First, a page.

Check to see how close you got to the quick. If you can tell that there’s still plenty of ways to the quick, then just repeat the same 3 steps again until you get a little closer — but not too close! Here’s a tip from my vet: If the edge of the nail you just clipped looks dry and flaky, then it’s safe to clip off a little more.
It’s also important to know that the quick will grow longer as the nail grows longer — so if you don’t trim your dog’s nails very often, the quick will reach closer to the tip of your dog’s nail. That’s another reason you never want to clip an overly-long nail to a nice & short length all at once — because you’re more likely to cut into the quick that way. Instead, always clip a really long nail in several short clips.
On the other hand, the quick will start to recede if the nails stay short — so if you trim your dog’s nails regularly (every week or so) it will become near impossible to get near the quick when trimming your dog’s nails. Yep, with regular clipping, your dog’s nails will stay in perfect shape and the process of trimming dog nails will become even easier over time!
Trimming Black Nails vs White Nails
If your dog has white toenails, you can easily see the quick — which shows up as a pink area starting at the base of the toe and out towards the tip of the nail. Clip the nail, a little bit at a time, until there’s a little bit of the dog’s nail in between the quick and where you’re cutting.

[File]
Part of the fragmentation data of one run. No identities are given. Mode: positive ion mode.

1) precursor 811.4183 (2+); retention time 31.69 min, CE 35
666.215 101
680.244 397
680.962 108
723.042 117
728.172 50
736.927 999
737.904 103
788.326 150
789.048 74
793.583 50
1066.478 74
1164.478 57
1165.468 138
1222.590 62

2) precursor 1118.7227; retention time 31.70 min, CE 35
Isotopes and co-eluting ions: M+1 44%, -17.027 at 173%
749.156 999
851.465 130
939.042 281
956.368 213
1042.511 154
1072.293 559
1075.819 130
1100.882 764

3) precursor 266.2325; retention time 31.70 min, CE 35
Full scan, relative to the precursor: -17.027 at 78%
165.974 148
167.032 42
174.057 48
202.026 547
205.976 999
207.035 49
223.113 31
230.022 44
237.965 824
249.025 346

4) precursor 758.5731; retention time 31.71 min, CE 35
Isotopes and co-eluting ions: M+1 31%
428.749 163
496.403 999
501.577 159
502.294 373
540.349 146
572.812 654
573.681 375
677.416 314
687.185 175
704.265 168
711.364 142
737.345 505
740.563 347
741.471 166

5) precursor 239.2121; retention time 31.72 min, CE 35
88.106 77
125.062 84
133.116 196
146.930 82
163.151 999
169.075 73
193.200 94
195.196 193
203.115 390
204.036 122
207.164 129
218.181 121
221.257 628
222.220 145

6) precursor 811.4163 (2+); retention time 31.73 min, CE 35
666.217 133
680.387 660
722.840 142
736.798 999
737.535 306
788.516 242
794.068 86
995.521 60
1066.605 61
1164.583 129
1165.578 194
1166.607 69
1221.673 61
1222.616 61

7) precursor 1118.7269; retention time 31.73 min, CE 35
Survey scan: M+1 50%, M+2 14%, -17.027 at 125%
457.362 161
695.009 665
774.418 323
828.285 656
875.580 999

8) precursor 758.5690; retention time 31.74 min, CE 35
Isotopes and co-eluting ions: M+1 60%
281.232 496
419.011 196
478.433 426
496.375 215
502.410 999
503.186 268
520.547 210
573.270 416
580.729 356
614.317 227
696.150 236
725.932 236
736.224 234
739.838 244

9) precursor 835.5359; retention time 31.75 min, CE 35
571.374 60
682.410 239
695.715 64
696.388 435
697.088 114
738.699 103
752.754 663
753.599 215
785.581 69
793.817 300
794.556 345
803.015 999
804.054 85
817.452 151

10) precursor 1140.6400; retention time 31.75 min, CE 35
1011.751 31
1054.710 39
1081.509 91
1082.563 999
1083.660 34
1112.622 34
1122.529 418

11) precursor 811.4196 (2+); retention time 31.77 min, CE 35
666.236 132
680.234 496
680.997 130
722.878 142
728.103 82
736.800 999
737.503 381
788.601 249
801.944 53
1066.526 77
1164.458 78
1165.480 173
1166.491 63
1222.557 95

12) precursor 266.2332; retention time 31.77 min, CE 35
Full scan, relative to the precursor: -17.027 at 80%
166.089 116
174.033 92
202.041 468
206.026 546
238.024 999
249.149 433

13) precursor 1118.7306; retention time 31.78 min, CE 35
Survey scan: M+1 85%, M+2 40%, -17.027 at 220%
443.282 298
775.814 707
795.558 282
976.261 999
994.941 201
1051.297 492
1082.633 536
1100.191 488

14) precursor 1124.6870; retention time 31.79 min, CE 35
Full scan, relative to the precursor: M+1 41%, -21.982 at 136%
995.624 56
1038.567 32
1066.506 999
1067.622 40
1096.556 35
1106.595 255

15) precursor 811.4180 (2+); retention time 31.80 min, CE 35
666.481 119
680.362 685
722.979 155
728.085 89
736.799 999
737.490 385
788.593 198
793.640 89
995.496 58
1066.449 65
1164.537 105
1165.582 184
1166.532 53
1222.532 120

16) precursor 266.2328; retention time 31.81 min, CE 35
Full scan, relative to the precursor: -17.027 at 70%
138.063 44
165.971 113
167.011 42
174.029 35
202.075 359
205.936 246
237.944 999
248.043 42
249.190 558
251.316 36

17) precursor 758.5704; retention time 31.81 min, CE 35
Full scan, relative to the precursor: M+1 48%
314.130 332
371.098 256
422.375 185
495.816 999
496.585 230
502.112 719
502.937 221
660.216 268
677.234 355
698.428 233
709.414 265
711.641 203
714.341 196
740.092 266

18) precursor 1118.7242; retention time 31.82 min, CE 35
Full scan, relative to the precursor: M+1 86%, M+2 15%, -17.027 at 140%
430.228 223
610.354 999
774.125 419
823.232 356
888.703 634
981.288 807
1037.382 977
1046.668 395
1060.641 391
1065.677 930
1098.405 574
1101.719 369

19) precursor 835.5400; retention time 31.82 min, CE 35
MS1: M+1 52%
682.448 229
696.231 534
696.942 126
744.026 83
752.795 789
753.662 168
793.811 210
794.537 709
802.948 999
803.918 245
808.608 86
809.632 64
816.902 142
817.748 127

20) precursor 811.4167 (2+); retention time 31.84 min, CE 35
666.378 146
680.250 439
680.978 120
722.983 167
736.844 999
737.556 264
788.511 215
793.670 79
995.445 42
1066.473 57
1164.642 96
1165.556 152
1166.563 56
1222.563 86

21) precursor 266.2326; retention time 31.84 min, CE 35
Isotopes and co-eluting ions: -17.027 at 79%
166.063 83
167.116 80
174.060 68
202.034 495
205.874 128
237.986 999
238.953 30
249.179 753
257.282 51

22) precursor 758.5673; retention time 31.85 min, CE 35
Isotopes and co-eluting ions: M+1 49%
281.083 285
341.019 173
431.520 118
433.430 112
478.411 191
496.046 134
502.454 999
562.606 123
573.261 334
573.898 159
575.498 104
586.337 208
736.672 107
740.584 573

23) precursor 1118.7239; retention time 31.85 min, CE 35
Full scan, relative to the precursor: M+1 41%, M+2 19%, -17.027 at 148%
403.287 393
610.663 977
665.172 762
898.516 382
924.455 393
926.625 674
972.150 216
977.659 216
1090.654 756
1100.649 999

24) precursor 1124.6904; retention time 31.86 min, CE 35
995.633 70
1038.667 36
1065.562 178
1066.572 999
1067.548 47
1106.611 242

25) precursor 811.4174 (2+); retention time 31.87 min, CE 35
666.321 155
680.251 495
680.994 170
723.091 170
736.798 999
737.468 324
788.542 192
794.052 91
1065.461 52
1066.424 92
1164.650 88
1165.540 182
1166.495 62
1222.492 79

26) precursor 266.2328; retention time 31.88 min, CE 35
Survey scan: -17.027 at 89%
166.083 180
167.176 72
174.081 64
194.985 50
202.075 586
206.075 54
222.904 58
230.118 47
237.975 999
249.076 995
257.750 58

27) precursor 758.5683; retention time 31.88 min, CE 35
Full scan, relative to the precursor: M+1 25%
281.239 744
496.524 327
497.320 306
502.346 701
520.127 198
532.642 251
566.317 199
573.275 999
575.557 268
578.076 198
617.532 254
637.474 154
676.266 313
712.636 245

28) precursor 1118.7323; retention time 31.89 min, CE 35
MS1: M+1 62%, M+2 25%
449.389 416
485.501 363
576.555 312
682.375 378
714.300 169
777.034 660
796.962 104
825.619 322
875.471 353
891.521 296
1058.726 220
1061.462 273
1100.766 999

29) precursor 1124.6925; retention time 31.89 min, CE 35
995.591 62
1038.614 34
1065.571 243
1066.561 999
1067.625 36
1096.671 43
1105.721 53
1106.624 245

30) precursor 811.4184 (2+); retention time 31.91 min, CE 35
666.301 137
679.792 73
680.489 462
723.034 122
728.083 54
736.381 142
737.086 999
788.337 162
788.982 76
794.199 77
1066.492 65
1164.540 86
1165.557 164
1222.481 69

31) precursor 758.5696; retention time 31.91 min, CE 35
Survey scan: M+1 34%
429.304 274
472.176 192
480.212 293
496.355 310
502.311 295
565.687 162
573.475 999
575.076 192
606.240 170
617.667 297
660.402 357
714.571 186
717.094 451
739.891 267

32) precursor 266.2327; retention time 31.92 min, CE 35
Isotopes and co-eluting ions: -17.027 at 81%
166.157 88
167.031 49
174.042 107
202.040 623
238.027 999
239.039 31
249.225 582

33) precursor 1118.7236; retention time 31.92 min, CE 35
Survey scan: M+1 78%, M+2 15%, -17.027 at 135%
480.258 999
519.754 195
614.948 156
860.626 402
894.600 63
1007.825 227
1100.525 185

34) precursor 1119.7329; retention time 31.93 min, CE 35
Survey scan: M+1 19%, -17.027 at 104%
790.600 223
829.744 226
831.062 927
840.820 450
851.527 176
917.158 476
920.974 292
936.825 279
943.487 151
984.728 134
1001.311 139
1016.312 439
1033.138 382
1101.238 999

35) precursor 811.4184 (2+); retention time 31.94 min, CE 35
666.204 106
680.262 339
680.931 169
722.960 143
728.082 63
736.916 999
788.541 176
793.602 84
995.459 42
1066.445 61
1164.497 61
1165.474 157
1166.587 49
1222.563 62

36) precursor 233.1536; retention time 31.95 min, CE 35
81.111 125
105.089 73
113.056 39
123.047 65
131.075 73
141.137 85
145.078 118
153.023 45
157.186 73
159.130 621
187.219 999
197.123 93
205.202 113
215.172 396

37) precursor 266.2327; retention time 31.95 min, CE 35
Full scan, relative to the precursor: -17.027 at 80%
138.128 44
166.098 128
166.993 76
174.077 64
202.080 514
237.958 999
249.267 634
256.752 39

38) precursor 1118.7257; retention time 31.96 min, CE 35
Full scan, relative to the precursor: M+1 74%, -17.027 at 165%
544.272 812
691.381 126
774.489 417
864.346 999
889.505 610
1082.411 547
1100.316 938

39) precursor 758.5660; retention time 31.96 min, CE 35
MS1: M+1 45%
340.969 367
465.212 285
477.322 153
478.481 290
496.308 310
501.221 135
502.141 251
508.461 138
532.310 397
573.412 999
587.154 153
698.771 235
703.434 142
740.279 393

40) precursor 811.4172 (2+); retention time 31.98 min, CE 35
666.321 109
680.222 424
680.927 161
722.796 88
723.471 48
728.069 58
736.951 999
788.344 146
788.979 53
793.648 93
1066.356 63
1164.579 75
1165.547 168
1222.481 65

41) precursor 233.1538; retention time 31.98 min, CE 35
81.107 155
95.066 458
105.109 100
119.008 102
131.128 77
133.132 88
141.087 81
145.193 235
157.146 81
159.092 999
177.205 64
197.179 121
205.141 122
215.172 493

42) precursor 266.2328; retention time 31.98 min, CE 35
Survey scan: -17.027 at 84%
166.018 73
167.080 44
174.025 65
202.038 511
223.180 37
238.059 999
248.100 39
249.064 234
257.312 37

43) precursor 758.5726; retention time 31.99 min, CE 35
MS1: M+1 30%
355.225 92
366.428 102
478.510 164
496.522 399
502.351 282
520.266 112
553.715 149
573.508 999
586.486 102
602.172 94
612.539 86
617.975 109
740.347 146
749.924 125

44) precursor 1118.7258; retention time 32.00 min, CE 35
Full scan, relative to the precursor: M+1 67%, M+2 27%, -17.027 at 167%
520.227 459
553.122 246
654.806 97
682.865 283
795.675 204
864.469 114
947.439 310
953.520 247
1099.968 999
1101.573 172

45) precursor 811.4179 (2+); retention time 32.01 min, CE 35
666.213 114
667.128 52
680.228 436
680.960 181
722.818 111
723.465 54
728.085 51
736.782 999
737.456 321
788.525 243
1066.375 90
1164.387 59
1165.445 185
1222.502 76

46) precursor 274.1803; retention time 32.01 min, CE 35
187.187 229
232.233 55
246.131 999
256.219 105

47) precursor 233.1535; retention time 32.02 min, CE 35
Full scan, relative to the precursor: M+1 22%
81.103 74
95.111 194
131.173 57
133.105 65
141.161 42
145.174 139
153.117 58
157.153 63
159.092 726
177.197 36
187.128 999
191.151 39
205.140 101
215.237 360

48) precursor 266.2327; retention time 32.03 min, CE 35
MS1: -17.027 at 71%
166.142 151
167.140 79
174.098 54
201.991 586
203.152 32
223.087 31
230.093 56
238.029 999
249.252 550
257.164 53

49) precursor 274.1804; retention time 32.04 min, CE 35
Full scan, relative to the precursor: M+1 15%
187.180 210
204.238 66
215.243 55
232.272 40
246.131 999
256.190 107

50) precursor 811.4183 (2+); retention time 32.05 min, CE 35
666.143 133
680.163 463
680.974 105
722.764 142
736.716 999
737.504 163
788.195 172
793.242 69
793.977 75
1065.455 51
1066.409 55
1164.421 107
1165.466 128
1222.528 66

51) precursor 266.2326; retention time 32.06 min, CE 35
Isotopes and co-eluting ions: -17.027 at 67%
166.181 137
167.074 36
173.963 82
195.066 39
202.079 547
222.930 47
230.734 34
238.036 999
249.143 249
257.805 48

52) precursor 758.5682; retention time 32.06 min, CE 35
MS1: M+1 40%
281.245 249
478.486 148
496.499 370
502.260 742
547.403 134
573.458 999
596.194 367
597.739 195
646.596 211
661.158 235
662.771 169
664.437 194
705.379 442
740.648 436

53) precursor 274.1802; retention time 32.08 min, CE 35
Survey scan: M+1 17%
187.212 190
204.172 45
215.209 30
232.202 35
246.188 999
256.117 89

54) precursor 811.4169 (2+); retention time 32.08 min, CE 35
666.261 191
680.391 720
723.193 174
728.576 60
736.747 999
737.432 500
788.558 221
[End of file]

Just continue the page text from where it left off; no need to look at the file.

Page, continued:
If your dog has black toenails, then you’ll have to be a little more careful — but it’s still no big deal. What my vet told me was to clip just the tip off the nail to start, and look at the cut edge. If it looks flaky and dry, you can clip a little more. When it starts looking less dry… stop. That’s the only way that you can gauge how close the quick is.
Don’t overlook the dewclaws. Most dogs have an extra toenail that’s higher up on the leg — a few inches above the paw. Some dogs have dew claws only on the front 2 legs; other dogs have dew claws on all 4 legs. Either way, you should trim your dog’s dewclaws in the exact same manner that you trim your dog’s other nails.